Niall McLaughlin Architects has won the high-profile competition to ‘re-imagine’ the grounds around London’s Natural History Museum
The practice – working with Kim Wilkie – saw off rival bidders including Stirling Prize-winner Stanton Williams to be ‘unanimously’ selected for the new public realm around Alfred Waterhouse’s grade I-listed museum.
Other practices on the five-strong shortlist included Grant Associates with Feilden Clegg Bradley Studios and international practice BIG with Martha Schwartz Partners.
The full shortlist
- BIG with Martha Schwartz Partners
- Grant Associates with Feilden Clegg Bradley Studios
- Niall McLaughlin Architects with Kim Wilkie
- Land Use Consultants with Design Engine
- Stanton Williams Architects with Bradley-Hole Schoenaich Landscape Architects
Selected from more than 40 entries, the teams were asked to come up with an ‘innovative exterior setting’ for the 1881 landmark.
Niall McLaughlin with Kim Wilkie was unanimously selected by the competition jury which included former cabinet minister Michael Portillo and Capco deputy chair Ian Henderson.
Henderson said: ‘The challenge was to find a team which would consider the changing nature of the Museum, a team who would think holistically, both spatially and intellectually, considering the Museum and the Grounds together. Niall McLaughlin Architects did this brilliantly.’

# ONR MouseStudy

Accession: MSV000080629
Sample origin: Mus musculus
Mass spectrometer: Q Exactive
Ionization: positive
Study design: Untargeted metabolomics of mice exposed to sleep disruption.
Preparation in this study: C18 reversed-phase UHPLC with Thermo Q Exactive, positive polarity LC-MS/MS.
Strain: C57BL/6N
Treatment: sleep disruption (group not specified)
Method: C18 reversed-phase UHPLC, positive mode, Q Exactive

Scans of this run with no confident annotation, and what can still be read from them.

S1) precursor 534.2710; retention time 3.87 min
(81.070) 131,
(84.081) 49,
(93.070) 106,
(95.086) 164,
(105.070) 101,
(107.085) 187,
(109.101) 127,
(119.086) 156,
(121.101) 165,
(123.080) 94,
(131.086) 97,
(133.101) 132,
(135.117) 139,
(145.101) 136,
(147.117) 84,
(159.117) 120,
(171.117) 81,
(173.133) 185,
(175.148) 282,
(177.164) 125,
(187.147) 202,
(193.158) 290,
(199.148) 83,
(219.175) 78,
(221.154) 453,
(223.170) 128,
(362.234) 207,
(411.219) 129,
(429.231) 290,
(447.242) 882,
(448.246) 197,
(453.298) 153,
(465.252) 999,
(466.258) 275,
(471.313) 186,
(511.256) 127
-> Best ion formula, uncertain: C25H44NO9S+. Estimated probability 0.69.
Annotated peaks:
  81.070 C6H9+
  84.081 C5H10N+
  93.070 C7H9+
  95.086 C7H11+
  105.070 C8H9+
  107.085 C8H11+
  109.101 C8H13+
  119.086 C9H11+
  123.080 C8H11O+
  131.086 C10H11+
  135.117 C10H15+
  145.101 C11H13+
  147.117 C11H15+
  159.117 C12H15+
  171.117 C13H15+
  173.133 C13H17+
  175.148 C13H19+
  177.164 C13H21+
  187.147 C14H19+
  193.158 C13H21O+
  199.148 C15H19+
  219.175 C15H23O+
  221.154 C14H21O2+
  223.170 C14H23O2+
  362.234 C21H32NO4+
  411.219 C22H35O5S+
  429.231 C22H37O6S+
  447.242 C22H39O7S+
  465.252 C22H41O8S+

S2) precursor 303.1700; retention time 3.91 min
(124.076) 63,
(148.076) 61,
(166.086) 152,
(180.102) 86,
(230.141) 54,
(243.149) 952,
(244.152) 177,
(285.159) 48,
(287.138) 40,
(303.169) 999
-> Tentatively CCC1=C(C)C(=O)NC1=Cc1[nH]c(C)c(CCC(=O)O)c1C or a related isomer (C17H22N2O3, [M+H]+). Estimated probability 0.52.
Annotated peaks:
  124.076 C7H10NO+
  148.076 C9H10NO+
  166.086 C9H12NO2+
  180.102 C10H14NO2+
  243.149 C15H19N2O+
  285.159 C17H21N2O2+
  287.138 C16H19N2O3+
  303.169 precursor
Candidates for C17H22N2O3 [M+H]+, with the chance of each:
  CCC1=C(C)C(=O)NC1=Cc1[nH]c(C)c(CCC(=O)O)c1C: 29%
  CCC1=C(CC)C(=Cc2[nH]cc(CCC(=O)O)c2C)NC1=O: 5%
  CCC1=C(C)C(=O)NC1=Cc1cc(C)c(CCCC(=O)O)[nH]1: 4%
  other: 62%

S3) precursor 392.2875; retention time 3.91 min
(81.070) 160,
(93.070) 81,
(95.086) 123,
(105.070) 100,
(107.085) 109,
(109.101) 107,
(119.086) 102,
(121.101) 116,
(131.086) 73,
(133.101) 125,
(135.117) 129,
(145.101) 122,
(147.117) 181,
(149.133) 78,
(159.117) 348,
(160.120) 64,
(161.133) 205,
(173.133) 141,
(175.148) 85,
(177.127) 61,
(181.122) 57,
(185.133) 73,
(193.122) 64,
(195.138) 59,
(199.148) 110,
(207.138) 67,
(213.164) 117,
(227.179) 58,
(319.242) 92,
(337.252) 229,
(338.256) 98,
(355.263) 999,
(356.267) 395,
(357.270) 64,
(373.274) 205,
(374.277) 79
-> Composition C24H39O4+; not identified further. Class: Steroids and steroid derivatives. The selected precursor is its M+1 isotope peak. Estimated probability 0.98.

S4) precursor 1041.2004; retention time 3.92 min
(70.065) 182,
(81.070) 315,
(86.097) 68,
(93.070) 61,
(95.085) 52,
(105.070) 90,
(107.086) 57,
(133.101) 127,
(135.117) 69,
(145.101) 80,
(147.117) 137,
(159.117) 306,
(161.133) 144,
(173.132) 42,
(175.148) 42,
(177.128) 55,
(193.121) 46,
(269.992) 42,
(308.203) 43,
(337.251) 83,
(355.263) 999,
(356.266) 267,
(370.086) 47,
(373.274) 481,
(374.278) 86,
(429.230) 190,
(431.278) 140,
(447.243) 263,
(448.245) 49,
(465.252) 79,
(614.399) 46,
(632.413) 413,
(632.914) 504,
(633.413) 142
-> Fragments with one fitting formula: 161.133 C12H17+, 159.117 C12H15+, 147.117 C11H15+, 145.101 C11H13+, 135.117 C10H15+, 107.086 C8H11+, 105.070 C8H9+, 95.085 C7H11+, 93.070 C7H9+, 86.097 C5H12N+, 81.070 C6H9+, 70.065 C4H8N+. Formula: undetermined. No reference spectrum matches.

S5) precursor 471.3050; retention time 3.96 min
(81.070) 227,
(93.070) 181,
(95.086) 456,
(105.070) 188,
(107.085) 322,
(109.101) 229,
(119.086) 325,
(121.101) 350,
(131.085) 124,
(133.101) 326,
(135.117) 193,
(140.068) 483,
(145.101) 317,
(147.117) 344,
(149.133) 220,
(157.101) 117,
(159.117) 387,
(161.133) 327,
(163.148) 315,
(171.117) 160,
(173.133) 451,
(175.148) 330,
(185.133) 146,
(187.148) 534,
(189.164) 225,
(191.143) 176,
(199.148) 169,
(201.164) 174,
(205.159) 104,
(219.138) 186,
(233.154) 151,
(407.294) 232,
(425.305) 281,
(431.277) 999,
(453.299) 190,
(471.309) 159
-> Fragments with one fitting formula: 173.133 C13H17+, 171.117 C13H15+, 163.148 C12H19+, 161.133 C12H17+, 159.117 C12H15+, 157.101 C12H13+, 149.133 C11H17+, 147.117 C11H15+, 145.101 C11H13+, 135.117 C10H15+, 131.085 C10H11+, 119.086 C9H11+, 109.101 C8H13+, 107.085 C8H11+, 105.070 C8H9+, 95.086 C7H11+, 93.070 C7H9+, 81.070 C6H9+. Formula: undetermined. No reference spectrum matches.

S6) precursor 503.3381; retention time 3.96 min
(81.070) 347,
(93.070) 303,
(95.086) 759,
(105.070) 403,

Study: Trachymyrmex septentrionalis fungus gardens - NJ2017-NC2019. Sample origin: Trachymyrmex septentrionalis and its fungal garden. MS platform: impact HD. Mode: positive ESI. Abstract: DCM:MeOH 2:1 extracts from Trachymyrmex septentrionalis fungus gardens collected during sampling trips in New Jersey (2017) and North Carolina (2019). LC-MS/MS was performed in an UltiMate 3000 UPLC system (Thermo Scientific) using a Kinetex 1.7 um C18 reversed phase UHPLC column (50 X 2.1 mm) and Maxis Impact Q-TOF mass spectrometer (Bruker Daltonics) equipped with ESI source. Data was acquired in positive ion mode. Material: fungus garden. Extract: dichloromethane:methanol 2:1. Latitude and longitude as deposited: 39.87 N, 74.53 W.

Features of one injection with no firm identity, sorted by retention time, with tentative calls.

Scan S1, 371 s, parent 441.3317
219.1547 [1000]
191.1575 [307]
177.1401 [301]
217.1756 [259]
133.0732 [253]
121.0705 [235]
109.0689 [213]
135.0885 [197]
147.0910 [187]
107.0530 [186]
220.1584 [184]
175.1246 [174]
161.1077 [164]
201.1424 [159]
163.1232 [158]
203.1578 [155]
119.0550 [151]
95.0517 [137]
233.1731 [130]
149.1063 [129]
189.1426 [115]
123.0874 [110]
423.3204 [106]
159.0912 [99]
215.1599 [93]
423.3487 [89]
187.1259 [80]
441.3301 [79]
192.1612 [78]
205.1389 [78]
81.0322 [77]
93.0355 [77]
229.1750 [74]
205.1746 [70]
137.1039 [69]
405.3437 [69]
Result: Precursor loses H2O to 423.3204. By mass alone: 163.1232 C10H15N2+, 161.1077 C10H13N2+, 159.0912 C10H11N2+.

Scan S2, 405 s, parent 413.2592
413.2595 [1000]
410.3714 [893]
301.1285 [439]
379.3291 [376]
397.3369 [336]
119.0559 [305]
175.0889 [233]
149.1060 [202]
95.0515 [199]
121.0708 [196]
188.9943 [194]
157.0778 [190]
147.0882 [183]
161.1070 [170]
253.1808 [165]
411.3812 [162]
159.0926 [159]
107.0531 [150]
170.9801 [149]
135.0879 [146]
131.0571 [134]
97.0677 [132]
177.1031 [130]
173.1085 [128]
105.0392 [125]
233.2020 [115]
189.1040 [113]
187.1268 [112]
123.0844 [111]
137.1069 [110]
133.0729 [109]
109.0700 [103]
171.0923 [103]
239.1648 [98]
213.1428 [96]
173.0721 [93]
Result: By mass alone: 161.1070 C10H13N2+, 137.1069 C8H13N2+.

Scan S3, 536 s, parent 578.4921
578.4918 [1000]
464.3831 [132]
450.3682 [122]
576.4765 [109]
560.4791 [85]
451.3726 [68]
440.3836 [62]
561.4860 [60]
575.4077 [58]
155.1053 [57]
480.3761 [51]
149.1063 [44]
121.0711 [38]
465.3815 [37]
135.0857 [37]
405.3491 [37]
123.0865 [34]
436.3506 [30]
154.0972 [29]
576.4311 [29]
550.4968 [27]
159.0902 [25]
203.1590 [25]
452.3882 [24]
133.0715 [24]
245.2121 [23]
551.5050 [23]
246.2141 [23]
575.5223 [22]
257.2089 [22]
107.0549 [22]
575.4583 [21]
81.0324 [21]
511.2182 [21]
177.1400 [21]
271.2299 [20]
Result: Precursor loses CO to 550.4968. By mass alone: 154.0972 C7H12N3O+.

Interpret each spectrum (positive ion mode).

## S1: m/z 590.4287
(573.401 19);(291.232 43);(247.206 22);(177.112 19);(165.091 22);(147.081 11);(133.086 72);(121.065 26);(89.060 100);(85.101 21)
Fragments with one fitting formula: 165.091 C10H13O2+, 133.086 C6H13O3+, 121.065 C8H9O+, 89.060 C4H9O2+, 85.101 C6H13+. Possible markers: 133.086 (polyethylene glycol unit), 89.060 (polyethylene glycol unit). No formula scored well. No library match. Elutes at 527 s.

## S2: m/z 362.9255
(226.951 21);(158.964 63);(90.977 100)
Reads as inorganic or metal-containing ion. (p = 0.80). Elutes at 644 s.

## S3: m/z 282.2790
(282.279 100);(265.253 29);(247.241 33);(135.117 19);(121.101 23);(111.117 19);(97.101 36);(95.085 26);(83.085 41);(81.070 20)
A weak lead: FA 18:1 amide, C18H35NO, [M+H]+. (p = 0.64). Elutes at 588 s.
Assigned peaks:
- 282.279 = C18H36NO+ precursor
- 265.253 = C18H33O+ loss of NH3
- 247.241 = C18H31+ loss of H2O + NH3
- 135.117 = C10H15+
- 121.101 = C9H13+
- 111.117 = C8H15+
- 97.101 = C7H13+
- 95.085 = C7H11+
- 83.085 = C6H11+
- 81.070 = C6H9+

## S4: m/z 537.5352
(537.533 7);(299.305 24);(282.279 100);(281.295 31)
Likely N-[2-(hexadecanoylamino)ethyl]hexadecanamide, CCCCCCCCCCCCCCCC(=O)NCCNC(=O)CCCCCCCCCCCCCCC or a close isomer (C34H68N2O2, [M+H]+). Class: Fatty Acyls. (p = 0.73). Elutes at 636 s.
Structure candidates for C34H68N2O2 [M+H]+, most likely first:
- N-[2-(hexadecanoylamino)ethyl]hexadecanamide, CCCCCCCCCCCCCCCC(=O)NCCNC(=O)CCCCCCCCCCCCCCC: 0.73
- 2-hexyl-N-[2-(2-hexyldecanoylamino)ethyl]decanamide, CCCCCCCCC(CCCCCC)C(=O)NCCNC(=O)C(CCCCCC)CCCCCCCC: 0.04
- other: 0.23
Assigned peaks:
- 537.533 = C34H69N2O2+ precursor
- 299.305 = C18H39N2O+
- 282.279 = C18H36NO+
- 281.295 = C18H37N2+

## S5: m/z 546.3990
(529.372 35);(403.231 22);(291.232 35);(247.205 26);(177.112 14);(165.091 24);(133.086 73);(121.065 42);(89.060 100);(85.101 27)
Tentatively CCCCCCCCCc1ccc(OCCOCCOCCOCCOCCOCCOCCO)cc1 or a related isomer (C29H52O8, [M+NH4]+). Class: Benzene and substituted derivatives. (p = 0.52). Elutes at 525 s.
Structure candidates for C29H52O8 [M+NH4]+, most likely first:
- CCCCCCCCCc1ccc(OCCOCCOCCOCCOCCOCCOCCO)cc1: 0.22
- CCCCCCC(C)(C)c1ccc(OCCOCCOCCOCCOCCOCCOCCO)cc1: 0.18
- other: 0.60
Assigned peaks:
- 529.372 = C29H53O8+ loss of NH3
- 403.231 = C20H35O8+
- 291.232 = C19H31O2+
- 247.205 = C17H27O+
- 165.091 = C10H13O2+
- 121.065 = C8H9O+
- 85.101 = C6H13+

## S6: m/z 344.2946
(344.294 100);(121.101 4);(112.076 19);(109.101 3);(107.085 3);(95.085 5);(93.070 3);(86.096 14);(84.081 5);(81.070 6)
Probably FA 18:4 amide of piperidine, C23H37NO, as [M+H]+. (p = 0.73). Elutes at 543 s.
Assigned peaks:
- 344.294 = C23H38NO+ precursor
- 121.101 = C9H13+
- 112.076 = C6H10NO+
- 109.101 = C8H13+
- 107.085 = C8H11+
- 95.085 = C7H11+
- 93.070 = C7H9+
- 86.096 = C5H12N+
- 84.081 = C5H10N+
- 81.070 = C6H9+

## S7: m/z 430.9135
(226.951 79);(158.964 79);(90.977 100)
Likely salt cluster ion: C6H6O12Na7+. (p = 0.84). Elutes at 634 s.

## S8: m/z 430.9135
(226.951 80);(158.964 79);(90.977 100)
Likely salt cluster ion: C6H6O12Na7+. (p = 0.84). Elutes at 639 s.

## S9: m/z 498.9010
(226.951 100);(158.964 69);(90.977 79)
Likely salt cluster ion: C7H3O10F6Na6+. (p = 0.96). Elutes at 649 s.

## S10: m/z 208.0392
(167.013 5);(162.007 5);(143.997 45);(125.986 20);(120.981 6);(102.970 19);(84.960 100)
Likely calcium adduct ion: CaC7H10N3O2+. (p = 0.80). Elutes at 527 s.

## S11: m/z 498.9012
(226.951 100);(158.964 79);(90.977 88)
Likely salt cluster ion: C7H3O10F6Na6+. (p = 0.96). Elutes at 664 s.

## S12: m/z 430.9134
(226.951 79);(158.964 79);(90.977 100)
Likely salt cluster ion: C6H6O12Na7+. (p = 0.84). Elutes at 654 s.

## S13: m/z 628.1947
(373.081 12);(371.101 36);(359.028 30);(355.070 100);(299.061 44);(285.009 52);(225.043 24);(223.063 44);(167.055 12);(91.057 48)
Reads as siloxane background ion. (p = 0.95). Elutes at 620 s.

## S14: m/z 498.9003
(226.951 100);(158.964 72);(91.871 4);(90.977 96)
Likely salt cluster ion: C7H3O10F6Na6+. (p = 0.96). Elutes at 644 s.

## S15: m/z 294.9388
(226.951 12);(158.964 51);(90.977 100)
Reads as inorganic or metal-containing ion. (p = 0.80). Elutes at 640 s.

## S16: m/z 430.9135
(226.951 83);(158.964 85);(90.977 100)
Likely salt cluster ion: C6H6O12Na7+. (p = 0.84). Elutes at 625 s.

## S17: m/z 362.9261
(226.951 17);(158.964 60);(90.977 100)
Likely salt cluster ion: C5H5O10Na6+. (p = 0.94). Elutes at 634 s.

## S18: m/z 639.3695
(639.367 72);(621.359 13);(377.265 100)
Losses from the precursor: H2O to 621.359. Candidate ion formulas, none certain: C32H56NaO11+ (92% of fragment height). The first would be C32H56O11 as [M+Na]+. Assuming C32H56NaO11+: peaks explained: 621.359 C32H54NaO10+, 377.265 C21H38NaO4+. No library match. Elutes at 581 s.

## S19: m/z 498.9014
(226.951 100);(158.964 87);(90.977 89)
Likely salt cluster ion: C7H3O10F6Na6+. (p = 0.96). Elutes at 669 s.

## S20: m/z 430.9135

Niall McLaughlin said: ‘We are delighted to have won this significant commission, particularly given the high quality of the work by all of the shortlisted candidates. The Natural History Museum offers the opportunity for us to reflect upon the relationship between an important building and the natural landscape that surrounds it.
‘We look forward to deepening our understanding of the natural world and thinking about how the public will access this knowledge in the future’
Competition organiser Malcolm Reading, said: ‘All of the teams should be congratulated for rising to the challenge set by the competition. This was reflected in both the quality of their submissions, as well as the vitality of their presentations.
‘But in the end it was Niall McLaughlin’s proposal which reflected the real wants and needs of visitors whilst also being sensitive to the significance of this key site. They will now take their initial concept and work closely with the Museum to develop it further.’
The major project will see the grounds of the existing 1881 building, designed by RIBA Royal Gold Medallist Alfred Waterhouse, revamped to create an ‘innovative exterior setting’.
In 2009, CF Møller added the £78 million Darwin Centre extension to the museum, which houses 70 million natural history specimens and six million rare books and artworks. Two years later Dixon Jones completed a ground-breaking shared surface revamp of the neighbouring Exhibition Road (AJ 09.12.11).